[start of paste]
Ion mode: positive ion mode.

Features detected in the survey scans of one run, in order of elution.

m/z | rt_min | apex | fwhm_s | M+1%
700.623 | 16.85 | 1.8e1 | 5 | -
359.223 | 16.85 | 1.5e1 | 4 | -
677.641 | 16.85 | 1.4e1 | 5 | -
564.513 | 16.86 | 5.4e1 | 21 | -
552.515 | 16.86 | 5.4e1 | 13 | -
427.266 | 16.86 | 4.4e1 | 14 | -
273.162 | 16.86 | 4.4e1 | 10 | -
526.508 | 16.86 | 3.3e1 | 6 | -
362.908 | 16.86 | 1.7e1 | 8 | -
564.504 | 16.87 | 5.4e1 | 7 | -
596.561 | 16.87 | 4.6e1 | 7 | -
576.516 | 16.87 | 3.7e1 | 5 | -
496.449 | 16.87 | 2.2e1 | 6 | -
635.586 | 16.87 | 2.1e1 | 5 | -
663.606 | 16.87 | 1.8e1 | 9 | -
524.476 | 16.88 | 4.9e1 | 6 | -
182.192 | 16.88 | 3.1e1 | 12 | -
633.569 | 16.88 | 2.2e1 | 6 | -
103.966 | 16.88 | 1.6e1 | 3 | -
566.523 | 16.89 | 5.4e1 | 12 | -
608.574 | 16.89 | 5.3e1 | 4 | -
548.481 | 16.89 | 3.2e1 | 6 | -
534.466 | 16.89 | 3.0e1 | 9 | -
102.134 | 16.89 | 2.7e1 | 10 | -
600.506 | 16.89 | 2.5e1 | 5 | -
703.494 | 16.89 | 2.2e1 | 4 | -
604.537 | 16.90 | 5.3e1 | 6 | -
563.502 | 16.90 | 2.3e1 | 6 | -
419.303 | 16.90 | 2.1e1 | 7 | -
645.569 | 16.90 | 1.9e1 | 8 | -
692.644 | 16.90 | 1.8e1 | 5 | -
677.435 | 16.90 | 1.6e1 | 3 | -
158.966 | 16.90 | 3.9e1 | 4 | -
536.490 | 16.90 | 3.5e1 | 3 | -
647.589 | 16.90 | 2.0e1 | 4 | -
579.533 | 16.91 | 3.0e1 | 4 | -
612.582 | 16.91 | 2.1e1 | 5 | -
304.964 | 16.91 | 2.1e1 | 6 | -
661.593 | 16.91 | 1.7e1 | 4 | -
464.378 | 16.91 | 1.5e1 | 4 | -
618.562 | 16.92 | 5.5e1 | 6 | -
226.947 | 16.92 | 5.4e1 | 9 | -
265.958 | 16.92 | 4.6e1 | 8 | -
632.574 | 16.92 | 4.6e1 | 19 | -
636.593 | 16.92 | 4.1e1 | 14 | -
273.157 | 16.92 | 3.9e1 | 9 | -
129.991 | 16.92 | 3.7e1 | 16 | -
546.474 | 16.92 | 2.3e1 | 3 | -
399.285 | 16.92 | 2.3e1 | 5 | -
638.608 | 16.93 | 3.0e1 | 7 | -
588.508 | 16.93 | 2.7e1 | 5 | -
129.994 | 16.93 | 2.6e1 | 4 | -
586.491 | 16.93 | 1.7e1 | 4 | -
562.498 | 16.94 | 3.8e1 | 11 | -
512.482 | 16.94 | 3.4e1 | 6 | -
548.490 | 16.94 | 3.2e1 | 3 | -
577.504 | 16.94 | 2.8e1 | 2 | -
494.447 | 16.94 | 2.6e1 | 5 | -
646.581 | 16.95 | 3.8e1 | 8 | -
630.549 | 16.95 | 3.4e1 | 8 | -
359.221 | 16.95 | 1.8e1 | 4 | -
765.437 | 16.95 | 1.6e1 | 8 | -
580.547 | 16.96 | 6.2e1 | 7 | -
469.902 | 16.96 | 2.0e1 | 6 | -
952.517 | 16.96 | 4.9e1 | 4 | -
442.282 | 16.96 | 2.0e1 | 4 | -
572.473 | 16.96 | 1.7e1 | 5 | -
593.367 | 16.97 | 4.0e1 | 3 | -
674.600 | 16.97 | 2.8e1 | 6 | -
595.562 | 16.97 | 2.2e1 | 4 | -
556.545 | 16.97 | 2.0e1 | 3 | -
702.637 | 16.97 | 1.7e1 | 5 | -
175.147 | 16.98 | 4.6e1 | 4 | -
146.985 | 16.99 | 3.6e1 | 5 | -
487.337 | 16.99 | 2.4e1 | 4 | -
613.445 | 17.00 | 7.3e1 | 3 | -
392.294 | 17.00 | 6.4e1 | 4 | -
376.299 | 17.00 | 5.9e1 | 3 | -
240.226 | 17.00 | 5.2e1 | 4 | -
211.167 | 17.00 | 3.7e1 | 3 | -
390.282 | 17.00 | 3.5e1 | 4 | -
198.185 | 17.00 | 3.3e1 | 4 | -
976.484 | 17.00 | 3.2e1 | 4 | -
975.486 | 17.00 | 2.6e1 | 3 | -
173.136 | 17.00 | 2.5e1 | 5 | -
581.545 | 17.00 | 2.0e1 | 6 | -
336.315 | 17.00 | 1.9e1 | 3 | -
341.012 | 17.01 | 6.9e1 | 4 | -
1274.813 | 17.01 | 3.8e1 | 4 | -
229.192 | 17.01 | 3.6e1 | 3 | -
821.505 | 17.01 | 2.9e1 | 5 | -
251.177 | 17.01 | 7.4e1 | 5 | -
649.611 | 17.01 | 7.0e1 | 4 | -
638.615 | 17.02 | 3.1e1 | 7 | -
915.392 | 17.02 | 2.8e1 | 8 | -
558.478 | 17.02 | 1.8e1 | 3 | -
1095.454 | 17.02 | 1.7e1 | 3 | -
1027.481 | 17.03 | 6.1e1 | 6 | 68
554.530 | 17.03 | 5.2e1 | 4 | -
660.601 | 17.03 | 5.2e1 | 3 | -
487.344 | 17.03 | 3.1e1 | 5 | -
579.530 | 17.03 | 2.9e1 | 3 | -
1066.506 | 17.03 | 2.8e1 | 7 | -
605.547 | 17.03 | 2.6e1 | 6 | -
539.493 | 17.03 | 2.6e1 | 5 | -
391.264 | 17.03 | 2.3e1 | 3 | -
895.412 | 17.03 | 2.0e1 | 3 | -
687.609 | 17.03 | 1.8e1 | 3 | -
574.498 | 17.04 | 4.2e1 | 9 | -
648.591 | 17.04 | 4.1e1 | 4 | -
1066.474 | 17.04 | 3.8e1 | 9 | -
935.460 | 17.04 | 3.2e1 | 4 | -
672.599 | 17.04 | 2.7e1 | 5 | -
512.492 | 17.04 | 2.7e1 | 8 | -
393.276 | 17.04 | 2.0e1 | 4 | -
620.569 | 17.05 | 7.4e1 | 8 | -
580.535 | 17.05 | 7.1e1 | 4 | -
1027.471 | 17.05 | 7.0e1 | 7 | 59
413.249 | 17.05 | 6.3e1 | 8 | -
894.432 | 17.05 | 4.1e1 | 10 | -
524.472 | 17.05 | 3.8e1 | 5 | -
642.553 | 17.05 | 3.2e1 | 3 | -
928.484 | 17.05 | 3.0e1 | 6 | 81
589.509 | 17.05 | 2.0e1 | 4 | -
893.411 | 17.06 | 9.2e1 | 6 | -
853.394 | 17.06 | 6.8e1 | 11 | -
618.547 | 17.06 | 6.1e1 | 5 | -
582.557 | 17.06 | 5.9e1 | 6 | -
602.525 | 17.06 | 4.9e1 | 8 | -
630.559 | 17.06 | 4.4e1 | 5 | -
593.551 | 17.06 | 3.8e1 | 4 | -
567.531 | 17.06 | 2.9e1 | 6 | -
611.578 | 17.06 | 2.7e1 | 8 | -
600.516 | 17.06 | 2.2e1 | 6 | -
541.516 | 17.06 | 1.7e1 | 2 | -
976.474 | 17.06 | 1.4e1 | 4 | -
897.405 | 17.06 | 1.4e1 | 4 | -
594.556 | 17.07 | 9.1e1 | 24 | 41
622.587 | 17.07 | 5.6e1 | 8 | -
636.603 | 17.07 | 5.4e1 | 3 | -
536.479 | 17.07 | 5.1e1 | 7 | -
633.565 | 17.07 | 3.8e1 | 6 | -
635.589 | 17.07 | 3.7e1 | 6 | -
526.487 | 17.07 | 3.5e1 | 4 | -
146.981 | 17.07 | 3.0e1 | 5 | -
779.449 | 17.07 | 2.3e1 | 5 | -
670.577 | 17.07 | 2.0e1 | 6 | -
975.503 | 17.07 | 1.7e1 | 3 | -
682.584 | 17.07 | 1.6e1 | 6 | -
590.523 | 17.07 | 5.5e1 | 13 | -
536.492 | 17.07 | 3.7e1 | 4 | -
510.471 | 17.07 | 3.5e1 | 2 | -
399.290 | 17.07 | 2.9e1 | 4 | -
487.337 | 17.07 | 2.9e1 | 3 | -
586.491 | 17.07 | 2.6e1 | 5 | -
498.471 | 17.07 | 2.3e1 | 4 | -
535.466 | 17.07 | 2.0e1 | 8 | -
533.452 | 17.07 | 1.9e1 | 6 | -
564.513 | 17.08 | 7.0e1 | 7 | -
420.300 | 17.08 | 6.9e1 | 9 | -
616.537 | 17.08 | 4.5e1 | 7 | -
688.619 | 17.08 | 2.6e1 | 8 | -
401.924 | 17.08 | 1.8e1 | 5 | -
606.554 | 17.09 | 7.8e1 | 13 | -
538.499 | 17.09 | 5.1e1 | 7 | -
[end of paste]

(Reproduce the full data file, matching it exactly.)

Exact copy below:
Ion mode: positive ion mode.

Features detected in the survey scans of one run, in order of elution.

m/z | rt_min | apex | fwhm_s | M+1%
700.623 | 16.85 | 1.8e1 | 5 | -
359.223 | 16.85 | 1.5e1 | 4 | -
677.641 | 16.85 | 1.4e1 | 5 | -
564.513 | 16.86 | 5.4e1 | 21 | -
552.515 | 16.86 | 5.4e1 | 13 | -
427.266 | 16.86 | 4.4e1 | 14 | -
273.162 | 16.86 | 4.4e1 | 10 | -
526.508 | 16.86 | 3.3e1 | 6 | -
362.908 | 16.86 | 1.7e1 | 8 | -
564.504 | 16.87 | 5.4e1 | 7 | -
596.561 | 16.87 | 4.6e1 | 7 | -
576.516 | 16.87 | 3.7e1 | 5 | -
496.449 | 16.87 | 2.2e1 | 6 | -
635.586 | 16.87 | 2.1e1 | 5 | -
663.606 | 16.87 | 1.8e1 | 9 | -
524.476 | 16.88 | 4.9e1 | 6 | -
182.192 | 16.88 | 3.1e1 | 12 | -
633.569 | 16.88 | 2.2e1 | 6 | -
103.966 | 16.88 | 1.6e1 | 3 | -
566.523 | 16.89 | 5.4e1 | 12 | -
608.574 | 16.89 | 5.3e1 | 4 | -
548.481 | 16.89 | 3.2e1 | 6 | -
534.466 | 16.89 | 3.0e1 | 9 | -
102.134 | 16.89 | 2.7e1 | 10 | -
600.506 | 16.89 | 2.5e1 | 5 | -
703.494 | 16.89 | 2.2e1 | 4 | -
604.537 | 16.90 | 5.3e1 | 6 | -
563.502 | 16.90 | 2.3e1 | 6 | -
419.303 | 16.90 | 2.1e1 | 7 | -
645.569 | 16.90 | 1.9e1 | 8 | -
692.644 | 16.90 | 1.8e1 | 5 | -
677.435 | 16.90 | 1.6e1 | 3 | -
158.966 | 16.90 | 3.9e1 | 4 | -
536.490 | 16.90 | 3.5e1 | 3 | -
647.589 | 16.90 | 2.0e1 | 4 | -
579.533 | 16.91 | 3.0e1 | 4 | -
612.582 | 16.91 | 2.1e1 | 5 | -
304.964 | 16.91 | 2.1e1 | 6 | -
661.593 | 16.91 | 1.7e1 | 4 | -
464.378 | 16.91 | 1.5e1 | 4 | -
618.562 | 16.92 | 5.5e1 | 6 | -
226.947 | 16.92 | 5.4e1 | 9 | -
265.958 | 16.92 | 4.6e1 | 8 | -
632.574 | 16.92 | 4.6e1 | 19 | -
636.593 | 16.92 | 4.1e1 | 14 | -
273.157 | 16.92 | 3.9e1 | 9 | -
129.991 | 16.92 | 3.7e1 | 16 | -
546.474 | 16.92 | 2.3e1 | 3 | -
399.285 | 16.92 | 2.3e1 | 5 | -
638.608 | 16.93 | 3.0e1 | 7 | -
588.508 | 16.93 | 2.7e1 | 5 | -
129.994 | 16.93 | 2.6e1 | 4 | -
586.491 | 16.93 | 1.7e1 | 4 | -
562.498 | 16.94 | 3.8e1 | 11 | -
512.482 | 16.94 | 3.4e1 | 6 | -
548.490 | 16.94 | 3.2e1 | 3 | -
577.504 | 16.94 | 2.8e1 | 2 | -
494.447 | 16.94 | 2.6e1 | 5 | -
646.581 | 16.95 | 3.8e1 | 8 | -
630.549 | 16.95 | 3.4e1 | 8 | -
359.221 | 16.95 | 1.8e1 | 4 | -
765.437 | 16.95 | 1.6e1 | 8 | -
580.547 | 16.96 | 6.2e1 | 7 | -
469.902 | 16.96 | 2.0e1 | 6 | -
952.517 | 16.96 | 4.9e1 | 4 | -
442.282 | 16.96 | 2.0e1 | 4 | -
572.473 | 16.96 | 1.7e1 | 5 | -
593.367 | 16.97 | 4.0e1 | 3 | -
674.600 | 16.97 | 2.8e1 | 6 | -
595.562 | 16.97 | 2.2e1 | 4 | -
556.545 | 16.97 | 2.0e1 | 3 | -
702.637 | 16.97 | 1.7e1 | 5 | -
175.147 | 16.98 | 4.6e1 | 4 | -
146.985 | 16.99 | 3.6e1 | 5 | -
487.337 | 16.99 | 2.4e1 | 4 | -
613.445 | 17.00 | 7.3e1 | 3 | -
392.294 | 17.00 | 6.4e1 | 4 | -
376.299 | 17.00 | 5.9e1 | 3 | -
240.226 | 17.00 | 5.2e1 | 4 | -
211.167 | 17.00 | 3.7e1 | 3 | -
390.282 | 17.00 | 3.5e1 | 4 | -
198.185 | 17.00 | 3.3e1 | 4 | -
976.484 | 17.00 | 3.2e1 | 4 | -
975.486 | 17.00 | 2.6e1 | 3 | -
173.136 | 17.00 | 2.5e1 | 5 | -
581.545 | 17.00 | 2.0e1 | 6 | -
336.315 | 17.00 | 1.9e1 | 3 | -
341.012 | 17.01 | 6.9e1 | 4 | -
1274.813 | 17.01 | 3.8e1 | 4 | -
229.192 | 17.01 | 3.6e1 | 3 | -
821.505 | 17.01 | 2.9e1 | 5 | -
251.177 | 17.01 | 7.4e1 | 5 | -
649.611 | 17.01 | 7.0e1 | 4 | -
638.615 | 17.02 | 3.1e1 | 7 | -
915.392 | 17.02 | 2.8e1 | 8 | -
558.478 | 17.02 | 1.8e1 | 3 | -
1095.454 | 17.02 | 1.7e1 | 3 | -
1027.481 | 17.03 | 6.1e1 | 6 | 68
554.530 | 17.03 | 5.2e1 | 4 | -
660.601 | 17.03 | 5.2e1 | 3 | -
487.344 | 17.03 | 3.1e1 | 5 | -
579.530 | 17.03 | 2.9e1 | 3 | -
1066.506 | 17.03 | 2.8e1 | 7 | -
605.547 | 17.03 | 2.6e1 | 6 | -
539.493 | 17.03 | 2.6e1 | 5 | -
391.264 | 17.03 | 2.3e1 | 3 | -
895.412 | 17.03 | 2.0e1 | 3 | -
687.609 | 17.03 | 1.8e1 | 3 | -
574.498 | 17.04 | 4.2e1 | 9 | -
648.591 | 17.04 | 4.1e1 | 4 | -
1066.474 | 17.04 | 3.8e1 | 9 | -
935.460 | 17.04 | 3.2e1 | 4 | -
672.599 | 17.04 | 2.7e1 | 5 | -
512.492 | 17.04 | 2.7e1 | 8 | -
393.276 | 17.04 | 2.0e1 | 4 | -
620.569 | 17.05 | 7.4e1 | 8 | -
580.535 | 17.05 | 7.1e1 | 4 | -
1027.471 | 17.05 | 7.0e1 | 7 | 59
413.249 | 17.05 | 6.3e1 | 8 | -
894.432 | 17.05 | 4.1e1 | 10 | -
524.472 | 17.05 | 3.8e1 | 5 | -
642.553 | 17.05 | 3.2e1 | 3 | -
928.484 | 17.05 | 3.0e1 | 6 | 81
589.509 | 17.05 | 2.0e1 | 4 | -
893.411 | 17.06 | 9.2e1 | 6 | -
853.394 | 17.06 | 6.8e1 | 11 | -
618.547 | 17.06 | 6.1e1 | 5 | -
582.557 | 17.06 | 5.9e1 | 6 | -
602.525 | 17.06 | 4.9e1 | 8 | -
630.559 | 17.06 | 4.4e1 | 5 | -
593.551 | 17.06 | 3.8e1 | 4 | -
567.531 | 17.06 | 2.9e1 | 6 | -
611.578 | 17.06 | 2.7e1 | 8 | -
600.516 | 17.06 | 2.2e1 | 6 | -
541.516 | 17.06 | 1.7e1 | 2 | -
976.474 | 17.06 | 1.4e1 | 4 | -
897.405 | 17.06 | 1.4e1 | 4 | -
594.556 | 17.07 | 9.1e1 | 24 | 41
622.587 | 17.07 | 5.6e1 | 8 | -
636.603 | 17.07 | 5.4e1 | 3 | -
536.479 | 17.07 | 5.1e1 | 7 | -
633.565 | 17.07 | 3.8e1 | 6 | -
635.589 | 17.07 | 3.7e1 | 6 | -
526.487 | 17.07 | 3.5e1 | 4 | -
146.981 | 17.07 | 3.0e1 | 5 | -
779.449 | 17.07 | 2.3e1 | 5 | -
670.577 | 17.07 | 2.0e1 | 6 | -
975.503 | 17.07 | 1.7e1 | 3 | -
682.584 | 17.07 | 1.6e1 | 6 | -
590.523 | 17.07 | 5.5e1 | 13 | -
536.492 | 17.07 | 3.7e1 | 4 | -
510.471 | 17.07 | 3.5e1 | 2 | -
399.290 | 17.07 | 2.9e1 | 4 | -
487.337 | 17.07 | 2.9e1 | 3 | -
586.491 | 17.07 | 2.6e1 | 5 | -
498.471 | 17.07 | 2.3e1 | 4 | -
535.466 | 17.07 | 2.0e1 | 8 | -
533.452 | 17.07 | 1.9e1 | 6 | -
564.513 | 17.08 | 7.0e1 | 7 | -
420.300 | 17.08 | 6.9e1 | 9 | -
616.537 | 17.08 | 4.5e1 | 7 | -
688.619 | 17.08 | 2.6e1 | 8 | -
401.924 | 17.08 | 1.8e1 | 5 | -
606.554 | 17.09 | 7.8e1 | 13 | -
538.499 | 17.09 | 5.1e1 | 7 | -